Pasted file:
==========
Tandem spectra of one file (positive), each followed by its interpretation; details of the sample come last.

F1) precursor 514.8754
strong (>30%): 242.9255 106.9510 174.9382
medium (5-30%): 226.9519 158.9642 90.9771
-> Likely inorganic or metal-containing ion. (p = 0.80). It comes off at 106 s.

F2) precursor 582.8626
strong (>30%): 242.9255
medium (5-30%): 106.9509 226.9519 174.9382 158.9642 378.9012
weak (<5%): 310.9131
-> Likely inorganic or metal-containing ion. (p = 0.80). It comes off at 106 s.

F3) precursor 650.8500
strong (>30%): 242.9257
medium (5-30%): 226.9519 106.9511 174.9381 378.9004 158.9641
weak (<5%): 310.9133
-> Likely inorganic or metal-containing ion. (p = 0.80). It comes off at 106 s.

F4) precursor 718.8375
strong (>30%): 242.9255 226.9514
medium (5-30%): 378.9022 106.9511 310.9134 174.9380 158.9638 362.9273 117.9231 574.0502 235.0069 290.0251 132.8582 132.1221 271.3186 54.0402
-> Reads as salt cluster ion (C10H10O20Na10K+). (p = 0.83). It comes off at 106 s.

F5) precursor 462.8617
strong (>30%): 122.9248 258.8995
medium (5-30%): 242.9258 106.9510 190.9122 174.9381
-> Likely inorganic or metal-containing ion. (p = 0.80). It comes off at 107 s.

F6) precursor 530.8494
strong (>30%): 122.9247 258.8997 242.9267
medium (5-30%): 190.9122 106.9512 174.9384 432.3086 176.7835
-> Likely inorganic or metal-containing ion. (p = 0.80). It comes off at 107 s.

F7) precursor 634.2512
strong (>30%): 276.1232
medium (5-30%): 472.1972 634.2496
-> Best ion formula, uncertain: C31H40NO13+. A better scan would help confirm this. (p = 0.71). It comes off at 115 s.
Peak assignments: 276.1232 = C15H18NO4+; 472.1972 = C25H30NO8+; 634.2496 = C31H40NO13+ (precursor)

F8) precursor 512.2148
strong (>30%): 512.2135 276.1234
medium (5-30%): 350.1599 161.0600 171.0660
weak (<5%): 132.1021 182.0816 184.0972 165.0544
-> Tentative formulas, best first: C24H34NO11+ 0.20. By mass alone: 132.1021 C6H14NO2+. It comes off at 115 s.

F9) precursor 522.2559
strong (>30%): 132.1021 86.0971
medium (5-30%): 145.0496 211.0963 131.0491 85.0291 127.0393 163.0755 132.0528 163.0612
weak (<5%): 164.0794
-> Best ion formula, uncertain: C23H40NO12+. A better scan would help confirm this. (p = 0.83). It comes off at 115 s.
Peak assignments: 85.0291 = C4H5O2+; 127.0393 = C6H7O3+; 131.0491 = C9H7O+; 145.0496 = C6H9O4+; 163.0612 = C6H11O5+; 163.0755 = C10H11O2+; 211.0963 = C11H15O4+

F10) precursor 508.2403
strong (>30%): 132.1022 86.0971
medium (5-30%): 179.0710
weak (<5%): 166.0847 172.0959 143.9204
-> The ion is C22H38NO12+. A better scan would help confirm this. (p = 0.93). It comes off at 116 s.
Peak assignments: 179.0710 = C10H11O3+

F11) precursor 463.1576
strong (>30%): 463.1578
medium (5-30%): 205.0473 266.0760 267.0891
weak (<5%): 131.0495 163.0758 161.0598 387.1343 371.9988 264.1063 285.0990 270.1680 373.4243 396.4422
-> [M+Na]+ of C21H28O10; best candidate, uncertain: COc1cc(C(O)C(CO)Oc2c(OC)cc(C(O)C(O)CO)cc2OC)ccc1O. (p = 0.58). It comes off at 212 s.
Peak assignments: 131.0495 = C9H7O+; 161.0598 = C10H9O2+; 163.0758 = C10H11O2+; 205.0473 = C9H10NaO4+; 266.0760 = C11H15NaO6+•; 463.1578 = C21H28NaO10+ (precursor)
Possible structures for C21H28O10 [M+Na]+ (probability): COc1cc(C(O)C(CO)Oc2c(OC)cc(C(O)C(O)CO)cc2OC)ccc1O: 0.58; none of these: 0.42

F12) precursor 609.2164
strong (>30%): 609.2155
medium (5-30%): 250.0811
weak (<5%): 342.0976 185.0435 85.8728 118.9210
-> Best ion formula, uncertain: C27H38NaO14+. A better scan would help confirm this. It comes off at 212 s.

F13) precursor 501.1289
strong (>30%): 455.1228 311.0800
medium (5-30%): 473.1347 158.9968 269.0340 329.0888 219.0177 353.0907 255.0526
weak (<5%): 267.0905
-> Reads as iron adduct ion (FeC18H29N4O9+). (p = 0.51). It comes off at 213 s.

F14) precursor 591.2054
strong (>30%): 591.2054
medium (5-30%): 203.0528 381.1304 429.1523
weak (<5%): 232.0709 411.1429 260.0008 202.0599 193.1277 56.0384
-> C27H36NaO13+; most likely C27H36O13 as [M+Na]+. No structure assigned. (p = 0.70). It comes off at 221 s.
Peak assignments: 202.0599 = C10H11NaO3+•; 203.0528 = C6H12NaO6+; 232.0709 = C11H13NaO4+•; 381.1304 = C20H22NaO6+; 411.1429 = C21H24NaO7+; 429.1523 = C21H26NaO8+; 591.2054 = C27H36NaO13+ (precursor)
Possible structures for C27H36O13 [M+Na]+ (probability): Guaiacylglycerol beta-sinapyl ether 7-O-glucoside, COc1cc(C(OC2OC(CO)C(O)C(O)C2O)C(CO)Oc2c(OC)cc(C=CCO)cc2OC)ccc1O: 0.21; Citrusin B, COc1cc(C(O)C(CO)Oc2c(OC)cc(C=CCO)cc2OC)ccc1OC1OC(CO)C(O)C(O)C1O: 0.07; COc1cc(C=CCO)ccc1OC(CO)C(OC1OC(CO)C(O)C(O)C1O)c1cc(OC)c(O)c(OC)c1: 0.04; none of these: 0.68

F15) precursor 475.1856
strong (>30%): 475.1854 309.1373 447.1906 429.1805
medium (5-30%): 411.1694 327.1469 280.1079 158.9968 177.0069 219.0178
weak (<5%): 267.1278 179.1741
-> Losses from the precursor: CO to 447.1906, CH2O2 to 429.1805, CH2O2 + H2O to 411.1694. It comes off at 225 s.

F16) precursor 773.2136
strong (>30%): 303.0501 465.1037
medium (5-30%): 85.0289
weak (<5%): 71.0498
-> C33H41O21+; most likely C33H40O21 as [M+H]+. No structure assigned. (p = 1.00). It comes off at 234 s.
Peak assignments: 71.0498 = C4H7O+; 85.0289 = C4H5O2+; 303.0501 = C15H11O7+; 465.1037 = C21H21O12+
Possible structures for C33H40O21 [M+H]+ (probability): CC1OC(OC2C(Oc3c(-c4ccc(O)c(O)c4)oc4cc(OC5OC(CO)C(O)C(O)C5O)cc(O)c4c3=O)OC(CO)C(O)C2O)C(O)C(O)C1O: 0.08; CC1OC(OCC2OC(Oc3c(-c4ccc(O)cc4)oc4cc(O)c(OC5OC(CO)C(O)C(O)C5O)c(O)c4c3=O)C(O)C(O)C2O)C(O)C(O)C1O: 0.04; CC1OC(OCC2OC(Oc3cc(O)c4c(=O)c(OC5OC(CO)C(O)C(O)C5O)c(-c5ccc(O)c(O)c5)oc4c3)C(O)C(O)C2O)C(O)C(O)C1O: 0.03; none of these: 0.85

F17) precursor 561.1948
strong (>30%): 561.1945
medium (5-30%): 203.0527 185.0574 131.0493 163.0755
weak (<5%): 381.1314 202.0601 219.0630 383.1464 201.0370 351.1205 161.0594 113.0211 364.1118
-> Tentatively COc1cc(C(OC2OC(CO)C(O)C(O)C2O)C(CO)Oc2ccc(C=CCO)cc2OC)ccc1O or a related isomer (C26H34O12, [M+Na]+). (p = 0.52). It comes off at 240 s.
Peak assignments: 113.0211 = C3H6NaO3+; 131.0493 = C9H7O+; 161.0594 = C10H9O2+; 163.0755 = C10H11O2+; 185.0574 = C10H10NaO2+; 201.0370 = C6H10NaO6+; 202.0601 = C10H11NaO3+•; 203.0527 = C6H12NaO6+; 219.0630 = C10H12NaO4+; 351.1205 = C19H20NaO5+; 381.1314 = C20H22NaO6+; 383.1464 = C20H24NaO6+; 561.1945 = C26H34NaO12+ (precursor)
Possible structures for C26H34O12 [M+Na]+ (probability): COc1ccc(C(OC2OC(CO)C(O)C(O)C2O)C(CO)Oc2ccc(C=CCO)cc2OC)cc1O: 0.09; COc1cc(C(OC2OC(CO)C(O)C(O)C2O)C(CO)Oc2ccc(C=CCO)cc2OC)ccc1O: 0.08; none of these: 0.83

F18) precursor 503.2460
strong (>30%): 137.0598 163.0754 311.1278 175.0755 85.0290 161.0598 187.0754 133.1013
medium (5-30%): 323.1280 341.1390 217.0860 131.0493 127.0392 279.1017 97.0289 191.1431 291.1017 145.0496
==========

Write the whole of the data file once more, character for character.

Tandem spectra of one file (positive), each followed by its interpretation; details of the sample come last.

F1) precursor 514.8754
strong (>30%): 242.9255 106.9510 174.9382
medium (5-30%): 226.9519 158.9642 90.9771
-> Likely inorganic or metal-containing ion. (p = 0.80). It comes off at 106 s.

F2) precursor 582.8626
strong (>30%): 242.9255
medium (5-30%): 106.9509 226.9519 174.9382 158.9642 378.9012
weak (<5%): 310.9131
-> Likely inorganic or metal-containing ion. (p = 0.80). It comes off at 106 s.

F3) precursor 650.8500
strong (>30%): 242.9257
medium (5-30%): 226.9519 106.9511 174.9381 378.9004 158.9641
weak (<5%): 310.9133
-> Likely inorganic or metal-containing ion. (p = 0.80). It comes off at 106 s.

F4) precursor 718.8375
strong (>30%): 242.9255 226.9514
medium (5-30%): 378.9022 106.9511 310.9134 174.9380 158.9638 362.9273 117.9231 574.0502 235.0069 290.0251 132.8582 132.1221 271.3186 54.0402
-> Reads as salt cluster ion (C10H10O20Na10K+). (p = 0.83). It comes off at 106 s.

F5) precursor 462.8617
strong (>30%): 122.9248 258.8995
medium (5-30%): 242.9258 106.9510 190.9122 174.9381
-> Likely inorganic or metal-containing ion. (p = 0.80). It comes off at 107 s.

F6) precursor 530.8494
strong (>30%): 122.9247 258.8997 242.9267
medium (5-30%): 190.9122 106.9512 174.9384 432.3086 176.7835
-> Likely inorganic or metal-containing ion. (p = 0.80). It comes off at 107 s.

F7) precursor 634.2512
strong (>30%): 276.1232
medium (5-30%): 472.1972 634.2496
-> Best ion formula, uncertain: C31H40NO13+. A better scan would help confirm this. (p = 0.71). It comes off at 115 s.
Peak assignments: 276.1232 = C15H18NO4+; 472.1972 = C25H30NO8+; 634.2496 = C31H40NO13+ (precursor)

F8) precursor 512.2148
strong (>30%): 512.2135 276.1234
medium (5-30%): 350.1599 161.0600 171.0660
weak (<5%): 132.1021 182.0816 184.0972 165.0544
-> Tentative formulas, best first: C24H34NO11+ 0.20. By mass alone: 132.1021 C6H14NO2+. It comes off at 115 s.

F9) precursor 522.2559
strong (>30%): 132.1021 86.0971
medium (5-30%): 145.0496 211.0963 131.0491 85.0291 127.0393 163.0755 132.0528 163.0612
weak (<5%): 164.0794
-> Best ion formula, uncertain: C23H40NO12+. A better scan would help confirm this. (p = 0.83). It comes off at 115 s.
Peak assignments: 85.0291 = C4H5O2+; 127.0393 = C6H7O3+; 131.0491 = C9H7O+; 145.0496 = C6H9O4+; 163.0612 = C6H11O5+; 163.0755 = C10H11O2+; 211.0963 = C11H15O4+

F10) precursor 508.2403
strong (>30%): 132.1022 86.0971
medium (5-30%): 179.0710
weak (<5%): 166.0847 172.0959 143.9204
-> The ion is C22H38NO12+. A better scan would help confirm this. (p = 0.93). It comes off at 116 s.
Peak assignments: 179.0710 = C10H11O3+

F11) precursor 463.1576
strong (>30%): 463.1578
medium (5-30%): 205.0473 266.0760 267.0891
weak (<5%): 131.0495 163.0758 161.0598 387.1343 371.9988 264.1063 285.0990 270.1680 373.4243 396.4422
-> [M+Na]+ of C21H28O10; best candidate, uncertain: COc1cc(C(O)C(CO)Oc2c(OC)cc(C(O)C(O)CO)cc2OC)ccc1O. (p = 0.58). It comes off at 212 s.
Peak assignments: 131.0495 = C9H7O+; 161.0598 = C10H9O2+; 163.0758 = C10H11O2+; 205.0473 = C9H10NaO4+; 266.0760 = C11H15NaO6+•; 463.1578 = C21H28NaO10+ (precursor)
Possible structures for C21H28O10 [M+Na]+ (probability): COc1cc(C(O)C(CO)Oc2c(OC)cc(C(O)C(O)CO)cc2OC)ccc1O: 0.58; none of these: 0.42

F12) precursor 609.2164
strong (>30%): 609.2155
medium (5-30%): 250.0811
weak (<5%): 342.0976 185.0435 85.8728 118.9210
-> Best ion formula, uncertain: C27H38NaO14+. A better scan would help confirm this. It comes off at 212 s.

F13) precursor 501.1289
strong (>30%): 455.1228 311.0800
medium (5-30%): 473.1347 158.9968 269.0340 329.0888 219.0177 353.0907 255.0526
weak (<5%): 267.0905
-> Reads as iron adduct ion (FeC18H29N4O9+). (p = 0.51). It comes off at 213 s.

F14) precursor 591.2054
strong (>30%): 591.2054
medium (5-30%): 203.0528 381.1304 429.1523
weak (<5%): 232.0709 411.1429 260.0008 202.0599 193.1277 56.0384
-> C27H36NaO13+; most likely C27H36O13 as [M+Na]+. No structure assigned. (p = 0.70). It comes off at 221 s.
Peak assignments: 202.0599 = C10H11NaO3+•; 203.0528 = C6H12NaO6+; 232.0709 = C11H13NaO4+•; 381.1304 = C20H22NaO6+; 411.1429 = C21H24NaO7+; 429.1523 = C21H26NaO8+; 591.2054 = C27H36NaO13+ (precursor)
Possible structures for C27H36O13 [M+Na]+ (probability): Guaiacylglycerol beta-sinapyl ether 7-O-glucoside, COc1cc(C(OC2OC(CO)C(O)C(O)C2O)C(CO)Oc2c(OC)cc(C=CCO)cc2OC)ccc1O: 0.21; Citrusin B, COc1cc(C(O)C(CO)Oc2c(OC)cc(C=CCO)cc2OC)ccc1OC1OC(CO)C(O)C(O)C1O: 0.07; COc1cc(C=CCO)ccc1OC(CO)C(OC1OC(CO)C(O)C(O)C1O)c1cc(OC)c(O)c(OC)c1: 0.04; none of these: 0.68

F15) precursor 475.1856
strong (>30%): 475.1854 309.1373 447.1906 429.1805
medium (5-30%): 411.1694 327.1469 280.1079 158.9968 177.0069 219.0178
weak (<5%): 267.1278 179.1741
-> Losses from the precursor: CO to 447.1906, CH2O2 to 429.1805, CH2O2 + H2O to 411.1694. It comes off at 225 s.

F16) precursor 773.2136
strong (>30%): 303.0501 465.1037
medium (5-30%): 85.0289
weak (<5%): 71.0498
-> C33H41O21+; most likely C33H40O21 as [M+H]+. No structure assigned. (p = 1.00). It comes off at 234 s.
Peak assignments: 71.0498 = C4H7O+; 85.0289 = C4H5O2+; 303.0501 = C15H11O7+; 465.1037 = C21H21O12+
Possible structures for C33H40O21 [M+H]+ (probability): CC1OC(OC2C(Oc3c(-c4ccc(O)c(O)c4)oc4cc(OC5OC(CO)C(O)C(O)C5O)cc(O)c4c3=O)OC(CO)C(O)C2O)C(O)C(O)C1O: 0.08; CC1OC(OCC2OC(Oc3c(-c4ccc(O)cc4)oc4cc(O)c(OC5OC(CO)C(O)C(O)C5O)c(O)c4c3=O)C(O)C(O)C2O)C(O)C(O)C1O: 0.04; CC1OC(OCC2OC(Oc3cc(O)c4c(=O)c(OC5OC(CO)C(O)C(O)C5O)c(-c5ccc(O)c(O)c5)oc4c3)C(O)C(O)C2O)C(O)C(O)C1O: 0.03; none of these: 0.85

F17) precursor 561.1948
strong (>30%): 561.1945
medium (5-30%): 203.0527 185.0574 131.0493 163.0755
weak (<5%): 381.1314 202.0601 219.0630 383.1464 201.0370 351.1205 161.0594 113.0211 364.1118
-> Tentatively COc1cc(C(OC2OC(CO)C(O)C(O)C2O)C(CO)Oc2ccc(C=CCO)cc2OC)ccc1O or a related isomer (C26H34O12, [M+Na]+). (p = 0.52). It comes off at 240 s.
Peak assignments: 113.0211 = C3H6NaO3+; 131.0493 = C9H7O+; 161.0594 = C10H9O2+; 163.0755 = C10H11O2+; 185.0574 = C10H10NaO2+; 201.0370 = C6H10NaO6+; 202.0601 = C10H11NaO3+•; 203.0527 = C6H12NaO6+; 219.0630 = C10H12NaO4+; 351.1205 = C19H20NaO5+; 381.1314 = C20H22NaO6+; 383.1464 = C20H24NaO6+; 561.1945 = C26H34NaO12+ (precursor)
Possible structures for C26H34O12 [M+Na]+ (probability): COc1ccc(C(OC2OC(CO)C(O)C(O)C2O)C(CO)Oc2ccc(C=CCO)cc2OC)cc1O: 0.09; COc1cc(C(OC2OC(CO)C(O)C(O)C2O)C(CO)Oc2ccc(C=CCO)cc2OC)ccc1O: 0.08; none of these: 0.83

F18) precursor 503.2460
strong (>30%): 137.0598 163.0754 311.1278 175.0755 85.0290 161.0598 187.0754 133.1013
medium (5-30%): 323.1280 341.1390 217.0860 131.0493 127.0392 279.1017 97.0289 191.1431 291.1017 145.0496